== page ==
When asked about civilian-grade drones flying over the Kinmen region, a representative for China’s Ministry of Foreign Affairs recently said: “Chinese drones flying over China’s land – what’s there to be astonished at?
The fact that China hasn’t blocked the drones from flying in its own strictly regulated airspace or taken the videos down from its usually heavily guarded internet only serves to raise concerns.
Since flying drones over domestic military installations is punishable by imprisonment, Beijing also doesn’t seem interested in attempting to hold individuals responsible for the footage accountable.

‘Deniable harassment’

According to foreign writer and long-time China observer Isabel Hilton, it was impossible to determine who was operating the drones, which is precisely why they were ideal for “deniable harassment.”
According to Hilton, the creator of China Dialogue, the devices look to be civilian models, but they “can be operated by anybody, even the military,” he added, speculating that “government agencies under the appearance of a popular movement” may be in charge.
Hilton compared the situation to what has been happening in the South China Sea, where China has been accused of creating a marine militia to enforce its territorial claims by inundating contested areas with a large number of vessels that are purportedly belonging to the fishing industry.
The militia, frequently referred to as China’s “Little Blue Men,” is reportedly financed and governed by the People’s Liberation Army, according to Western experts. When questioned, China denies knowledge of them and refers to them as a “so-called marine militia.”

RELATED: Beijing has a navy it doesn’t even admit exists, experts say. And it’s swarming parts of the South China Sea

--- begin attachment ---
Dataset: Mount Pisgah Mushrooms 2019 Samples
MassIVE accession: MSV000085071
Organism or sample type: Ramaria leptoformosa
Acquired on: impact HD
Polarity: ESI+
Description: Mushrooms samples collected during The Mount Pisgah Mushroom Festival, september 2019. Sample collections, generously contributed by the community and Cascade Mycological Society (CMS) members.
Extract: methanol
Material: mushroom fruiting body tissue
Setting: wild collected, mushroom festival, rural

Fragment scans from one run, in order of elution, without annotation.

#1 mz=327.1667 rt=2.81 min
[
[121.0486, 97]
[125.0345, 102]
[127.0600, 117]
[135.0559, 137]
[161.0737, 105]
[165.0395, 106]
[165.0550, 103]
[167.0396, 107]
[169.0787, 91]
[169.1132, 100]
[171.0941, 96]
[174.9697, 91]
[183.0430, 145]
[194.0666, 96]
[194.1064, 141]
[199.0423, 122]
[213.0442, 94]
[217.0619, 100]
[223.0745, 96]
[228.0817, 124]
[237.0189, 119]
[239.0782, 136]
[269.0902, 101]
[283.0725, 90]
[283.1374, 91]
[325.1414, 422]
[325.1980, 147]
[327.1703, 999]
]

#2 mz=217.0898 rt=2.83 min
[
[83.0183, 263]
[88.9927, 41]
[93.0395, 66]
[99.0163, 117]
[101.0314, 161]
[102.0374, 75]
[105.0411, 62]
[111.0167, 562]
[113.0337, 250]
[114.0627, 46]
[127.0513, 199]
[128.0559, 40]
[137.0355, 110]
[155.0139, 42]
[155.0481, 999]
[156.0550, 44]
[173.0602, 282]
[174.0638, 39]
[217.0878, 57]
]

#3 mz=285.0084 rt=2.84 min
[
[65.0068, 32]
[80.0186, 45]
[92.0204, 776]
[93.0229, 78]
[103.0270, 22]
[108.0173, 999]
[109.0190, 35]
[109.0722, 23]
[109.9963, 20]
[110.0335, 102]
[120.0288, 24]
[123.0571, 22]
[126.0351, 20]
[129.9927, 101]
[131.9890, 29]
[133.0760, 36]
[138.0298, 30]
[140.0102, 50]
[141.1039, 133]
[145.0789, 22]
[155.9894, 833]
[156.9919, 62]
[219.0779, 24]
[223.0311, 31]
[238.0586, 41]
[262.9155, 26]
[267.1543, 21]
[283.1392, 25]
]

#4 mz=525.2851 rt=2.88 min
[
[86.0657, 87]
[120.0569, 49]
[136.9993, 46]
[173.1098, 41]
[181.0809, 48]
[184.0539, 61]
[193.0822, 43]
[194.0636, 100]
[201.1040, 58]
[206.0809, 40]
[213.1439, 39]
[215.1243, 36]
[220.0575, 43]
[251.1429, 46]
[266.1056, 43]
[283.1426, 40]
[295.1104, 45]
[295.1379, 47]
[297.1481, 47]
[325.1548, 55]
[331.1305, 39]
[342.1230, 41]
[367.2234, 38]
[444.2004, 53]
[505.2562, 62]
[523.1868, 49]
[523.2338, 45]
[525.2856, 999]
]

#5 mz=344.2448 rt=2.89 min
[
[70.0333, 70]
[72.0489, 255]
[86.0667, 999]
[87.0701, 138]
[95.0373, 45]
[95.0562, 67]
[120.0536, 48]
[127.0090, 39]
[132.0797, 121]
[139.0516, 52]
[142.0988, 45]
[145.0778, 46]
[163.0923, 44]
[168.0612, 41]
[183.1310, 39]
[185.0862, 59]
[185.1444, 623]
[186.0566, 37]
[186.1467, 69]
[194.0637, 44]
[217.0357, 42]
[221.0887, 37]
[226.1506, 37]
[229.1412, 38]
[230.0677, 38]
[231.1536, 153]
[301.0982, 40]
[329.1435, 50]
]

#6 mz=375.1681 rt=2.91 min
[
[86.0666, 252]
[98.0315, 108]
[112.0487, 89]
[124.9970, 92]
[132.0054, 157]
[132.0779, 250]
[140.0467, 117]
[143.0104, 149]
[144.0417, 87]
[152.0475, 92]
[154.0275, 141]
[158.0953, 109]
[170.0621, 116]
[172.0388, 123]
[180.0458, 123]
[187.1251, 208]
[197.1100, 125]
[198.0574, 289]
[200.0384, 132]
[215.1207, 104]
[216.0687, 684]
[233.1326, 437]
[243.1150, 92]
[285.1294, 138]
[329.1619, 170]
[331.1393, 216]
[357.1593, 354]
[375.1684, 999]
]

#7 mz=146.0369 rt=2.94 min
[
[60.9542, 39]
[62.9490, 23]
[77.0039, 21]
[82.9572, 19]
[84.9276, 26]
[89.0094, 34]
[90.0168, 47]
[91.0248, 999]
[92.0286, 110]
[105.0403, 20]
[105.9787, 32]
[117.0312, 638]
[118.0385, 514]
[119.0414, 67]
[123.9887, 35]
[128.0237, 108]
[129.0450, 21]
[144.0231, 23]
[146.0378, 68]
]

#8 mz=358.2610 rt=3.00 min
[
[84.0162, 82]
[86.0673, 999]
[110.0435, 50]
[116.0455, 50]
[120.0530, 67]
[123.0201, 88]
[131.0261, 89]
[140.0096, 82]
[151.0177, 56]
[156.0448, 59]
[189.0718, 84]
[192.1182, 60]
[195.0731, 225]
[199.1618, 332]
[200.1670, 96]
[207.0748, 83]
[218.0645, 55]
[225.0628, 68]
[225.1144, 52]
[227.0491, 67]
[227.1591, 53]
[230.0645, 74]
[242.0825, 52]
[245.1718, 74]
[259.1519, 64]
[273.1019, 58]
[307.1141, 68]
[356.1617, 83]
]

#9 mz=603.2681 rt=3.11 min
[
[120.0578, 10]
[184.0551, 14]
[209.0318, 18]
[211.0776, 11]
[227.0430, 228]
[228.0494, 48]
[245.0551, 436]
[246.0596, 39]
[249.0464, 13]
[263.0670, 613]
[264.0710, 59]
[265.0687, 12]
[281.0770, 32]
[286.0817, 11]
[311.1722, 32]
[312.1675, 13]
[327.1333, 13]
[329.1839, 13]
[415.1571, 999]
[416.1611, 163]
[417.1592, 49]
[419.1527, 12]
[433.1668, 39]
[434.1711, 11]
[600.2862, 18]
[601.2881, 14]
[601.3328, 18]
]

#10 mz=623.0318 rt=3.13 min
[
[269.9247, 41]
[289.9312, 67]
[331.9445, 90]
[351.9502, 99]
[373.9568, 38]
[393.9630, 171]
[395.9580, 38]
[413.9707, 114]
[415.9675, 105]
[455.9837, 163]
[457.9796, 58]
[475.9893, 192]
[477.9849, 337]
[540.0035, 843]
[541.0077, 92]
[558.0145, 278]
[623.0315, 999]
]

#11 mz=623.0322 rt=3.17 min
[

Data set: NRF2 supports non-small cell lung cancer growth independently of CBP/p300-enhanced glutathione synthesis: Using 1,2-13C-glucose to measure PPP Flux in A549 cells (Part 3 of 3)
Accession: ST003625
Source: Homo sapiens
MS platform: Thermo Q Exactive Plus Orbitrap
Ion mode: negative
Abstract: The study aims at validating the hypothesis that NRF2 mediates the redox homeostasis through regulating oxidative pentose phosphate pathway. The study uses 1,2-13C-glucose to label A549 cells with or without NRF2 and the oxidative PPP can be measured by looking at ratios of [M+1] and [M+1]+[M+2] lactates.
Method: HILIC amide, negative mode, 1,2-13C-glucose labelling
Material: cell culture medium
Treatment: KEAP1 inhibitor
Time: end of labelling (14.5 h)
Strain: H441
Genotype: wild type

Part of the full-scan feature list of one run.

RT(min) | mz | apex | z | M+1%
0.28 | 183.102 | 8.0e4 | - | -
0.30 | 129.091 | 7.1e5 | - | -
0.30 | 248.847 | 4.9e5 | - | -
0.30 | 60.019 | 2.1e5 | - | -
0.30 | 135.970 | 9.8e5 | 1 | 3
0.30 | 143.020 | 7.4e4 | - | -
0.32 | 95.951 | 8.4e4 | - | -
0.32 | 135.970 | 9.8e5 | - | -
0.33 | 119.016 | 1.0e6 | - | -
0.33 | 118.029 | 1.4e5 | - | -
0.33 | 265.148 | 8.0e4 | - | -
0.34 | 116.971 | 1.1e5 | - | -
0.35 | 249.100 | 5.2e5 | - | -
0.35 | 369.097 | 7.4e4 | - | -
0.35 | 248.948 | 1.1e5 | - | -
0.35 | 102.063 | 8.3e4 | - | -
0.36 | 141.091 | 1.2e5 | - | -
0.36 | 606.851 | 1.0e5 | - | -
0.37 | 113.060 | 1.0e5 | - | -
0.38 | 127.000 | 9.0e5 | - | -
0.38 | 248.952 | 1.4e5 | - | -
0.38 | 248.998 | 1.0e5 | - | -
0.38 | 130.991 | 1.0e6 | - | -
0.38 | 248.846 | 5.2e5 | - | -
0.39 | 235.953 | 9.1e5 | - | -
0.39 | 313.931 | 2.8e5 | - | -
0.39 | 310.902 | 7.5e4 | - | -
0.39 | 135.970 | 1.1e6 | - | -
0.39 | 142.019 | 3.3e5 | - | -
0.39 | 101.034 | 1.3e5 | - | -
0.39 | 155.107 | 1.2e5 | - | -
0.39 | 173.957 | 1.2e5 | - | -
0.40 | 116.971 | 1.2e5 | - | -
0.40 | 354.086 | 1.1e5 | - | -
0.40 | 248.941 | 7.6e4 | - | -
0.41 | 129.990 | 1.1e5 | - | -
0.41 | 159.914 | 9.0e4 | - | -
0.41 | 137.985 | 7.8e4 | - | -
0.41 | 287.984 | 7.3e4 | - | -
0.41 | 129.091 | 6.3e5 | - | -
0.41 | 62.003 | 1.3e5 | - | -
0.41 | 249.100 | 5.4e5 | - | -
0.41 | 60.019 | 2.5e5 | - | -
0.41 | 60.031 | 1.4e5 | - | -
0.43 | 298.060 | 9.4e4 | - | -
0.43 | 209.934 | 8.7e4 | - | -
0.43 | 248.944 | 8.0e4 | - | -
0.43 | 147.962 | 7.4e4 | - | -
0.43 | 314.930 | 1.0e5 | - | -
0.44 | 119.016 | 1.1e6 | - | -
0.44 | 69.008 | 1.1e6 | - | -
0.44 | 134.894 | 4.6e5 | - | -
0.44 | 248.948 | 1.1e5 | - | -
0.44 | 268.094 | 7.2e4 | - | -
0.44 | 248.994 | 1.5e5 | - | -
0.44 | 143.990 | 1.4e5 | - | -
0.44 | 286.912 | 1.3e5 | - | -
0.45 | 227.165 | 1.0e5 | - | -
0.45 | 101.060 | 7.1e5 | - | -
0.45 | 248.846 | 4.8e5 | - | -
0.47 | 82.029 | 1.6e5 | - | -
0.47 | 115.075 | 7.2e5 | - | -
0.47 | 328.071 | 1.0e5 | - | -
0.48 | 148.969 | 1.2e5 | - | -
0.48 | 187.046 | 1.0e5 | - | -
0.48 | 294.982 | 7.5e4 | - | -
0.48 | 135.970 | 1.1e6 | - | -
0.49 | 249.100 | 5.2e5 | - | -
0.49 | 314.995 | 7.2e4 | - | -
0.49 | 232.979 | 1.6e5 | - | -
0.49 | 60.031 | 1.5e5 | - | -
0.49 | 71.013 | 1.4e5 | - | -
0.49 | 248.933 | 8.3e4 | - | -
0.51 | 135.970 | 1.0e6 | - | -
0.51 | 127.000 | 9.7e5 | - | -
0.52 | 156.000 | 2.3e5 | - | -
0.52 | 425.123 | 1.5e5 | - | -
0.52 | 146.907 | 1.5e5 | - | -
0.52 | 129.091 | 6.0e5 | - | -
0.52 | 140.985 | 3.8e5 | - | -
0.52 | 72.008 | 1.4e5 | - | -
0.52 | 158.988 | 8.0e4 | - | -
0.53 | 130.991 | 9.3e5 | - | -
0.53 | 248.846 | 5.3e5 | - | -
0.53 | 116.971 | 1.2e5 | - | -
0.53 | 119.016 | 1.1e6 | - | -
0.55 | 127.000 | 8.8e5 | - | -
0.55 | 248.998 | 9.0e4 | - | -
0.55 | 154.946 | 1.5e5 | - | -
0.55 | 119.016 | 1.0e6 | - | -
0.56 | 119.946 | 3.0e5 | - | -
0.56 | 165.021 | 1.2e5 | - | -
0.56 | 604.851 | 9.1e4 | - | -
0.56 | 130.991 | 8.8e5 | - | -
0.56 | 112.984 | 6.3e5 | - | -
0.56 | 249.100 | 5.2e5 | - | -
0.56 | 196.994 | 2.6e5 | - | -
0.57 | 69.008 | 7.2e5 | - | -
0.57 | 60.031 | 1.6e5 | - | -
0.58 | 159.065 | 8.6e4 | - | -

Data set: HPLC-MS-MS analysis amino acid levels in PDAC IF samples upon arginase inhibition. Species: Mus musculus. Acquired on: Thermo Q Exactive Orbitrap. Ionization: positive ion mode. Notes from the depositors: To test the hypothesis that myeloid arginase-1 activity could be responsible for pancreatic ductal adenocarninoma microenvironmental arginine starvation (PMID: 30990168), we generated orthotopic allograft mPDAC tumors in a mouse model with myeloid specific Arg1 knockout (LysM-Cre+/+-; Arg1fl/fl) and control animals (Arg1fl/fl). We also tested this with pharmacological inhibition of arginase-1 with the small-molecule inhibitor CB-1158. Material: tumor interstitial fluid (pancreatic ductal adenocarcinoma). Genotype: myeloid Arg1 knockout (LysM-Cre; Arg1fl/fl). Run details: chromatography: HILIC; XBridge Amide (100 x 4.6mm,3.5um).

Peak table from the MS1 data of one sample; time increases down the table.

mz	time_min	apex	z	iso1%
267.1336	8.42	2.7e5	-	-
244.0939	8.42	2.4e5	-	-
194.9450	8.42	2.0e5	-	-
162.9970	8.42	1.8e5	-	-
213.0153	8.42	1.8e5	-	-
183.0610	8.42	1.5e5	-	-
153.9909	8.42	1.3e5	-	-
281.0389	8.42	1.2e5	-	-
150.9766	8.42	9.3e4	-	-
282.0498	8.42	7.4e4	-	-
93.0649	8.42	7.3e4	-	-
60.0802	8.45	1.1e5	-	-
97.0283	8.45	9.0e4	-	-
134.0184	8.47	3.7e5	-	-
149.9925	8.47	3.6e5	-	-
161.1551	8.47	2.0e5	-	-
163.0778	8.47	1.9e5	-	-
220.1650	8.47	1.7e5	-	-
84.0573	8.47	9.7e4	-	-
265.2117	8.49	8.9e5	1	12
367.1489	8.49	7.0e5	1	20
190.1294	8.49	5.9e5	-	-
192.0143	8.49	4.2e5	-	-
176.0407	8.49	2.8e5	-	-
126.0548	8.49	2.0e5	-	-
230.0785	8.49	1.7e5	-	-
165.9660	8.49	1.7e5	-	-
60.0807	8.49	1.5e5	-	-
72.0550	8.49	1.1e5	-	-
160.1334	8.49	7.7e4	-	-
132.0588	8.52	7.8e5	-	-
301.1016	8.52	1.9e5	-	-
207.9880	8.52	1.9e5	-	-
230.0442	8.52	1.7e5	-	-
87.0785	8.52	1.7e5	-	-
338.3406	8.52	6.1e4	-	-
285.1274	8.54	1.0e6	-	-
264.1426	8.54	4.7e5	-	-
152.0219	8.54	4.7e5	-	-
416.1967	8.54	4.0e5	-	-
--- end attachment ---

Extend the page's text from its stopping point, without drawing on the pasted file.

https://edition.cnn.com/2021/04/12/china/china-maritime-militia-explainer-intl-hnk-ml-dst/index.html


According to Hilton, China would like to prevail in both situations “without the military appearing to be involved.”
It doesn’t appear as though this is official policy, regardless of whether you’re employing fishing boats or civilian drones. It doesn’t have the same appearance of overt military harassment as a warplane incursion. Therefore, it is a debatable provocation.
In addition to serving reconnaissance functions, Hilton said the drones could have a psychological impact on the soldiers because they “find their faces very clearly put up on Chinese social media, where they are liable to be insulted and where people are liable to call for them to be killed.” Taiwan’s media have reported that such exposure could harm the soldiers’ mental health.
According to Hilton, “this is all highly demoralizing for Taiwanese, and it’s kept at a level that’s designed not to let Taiwan rest or forget the threat.”
It is intended to serve as a reminder to Taiwan that Chinese pressure is unavoidable and that China will eventually seize power. That is the goal.

REFERENCES:

By: Miss Cherry May Timbol – Independent Reporter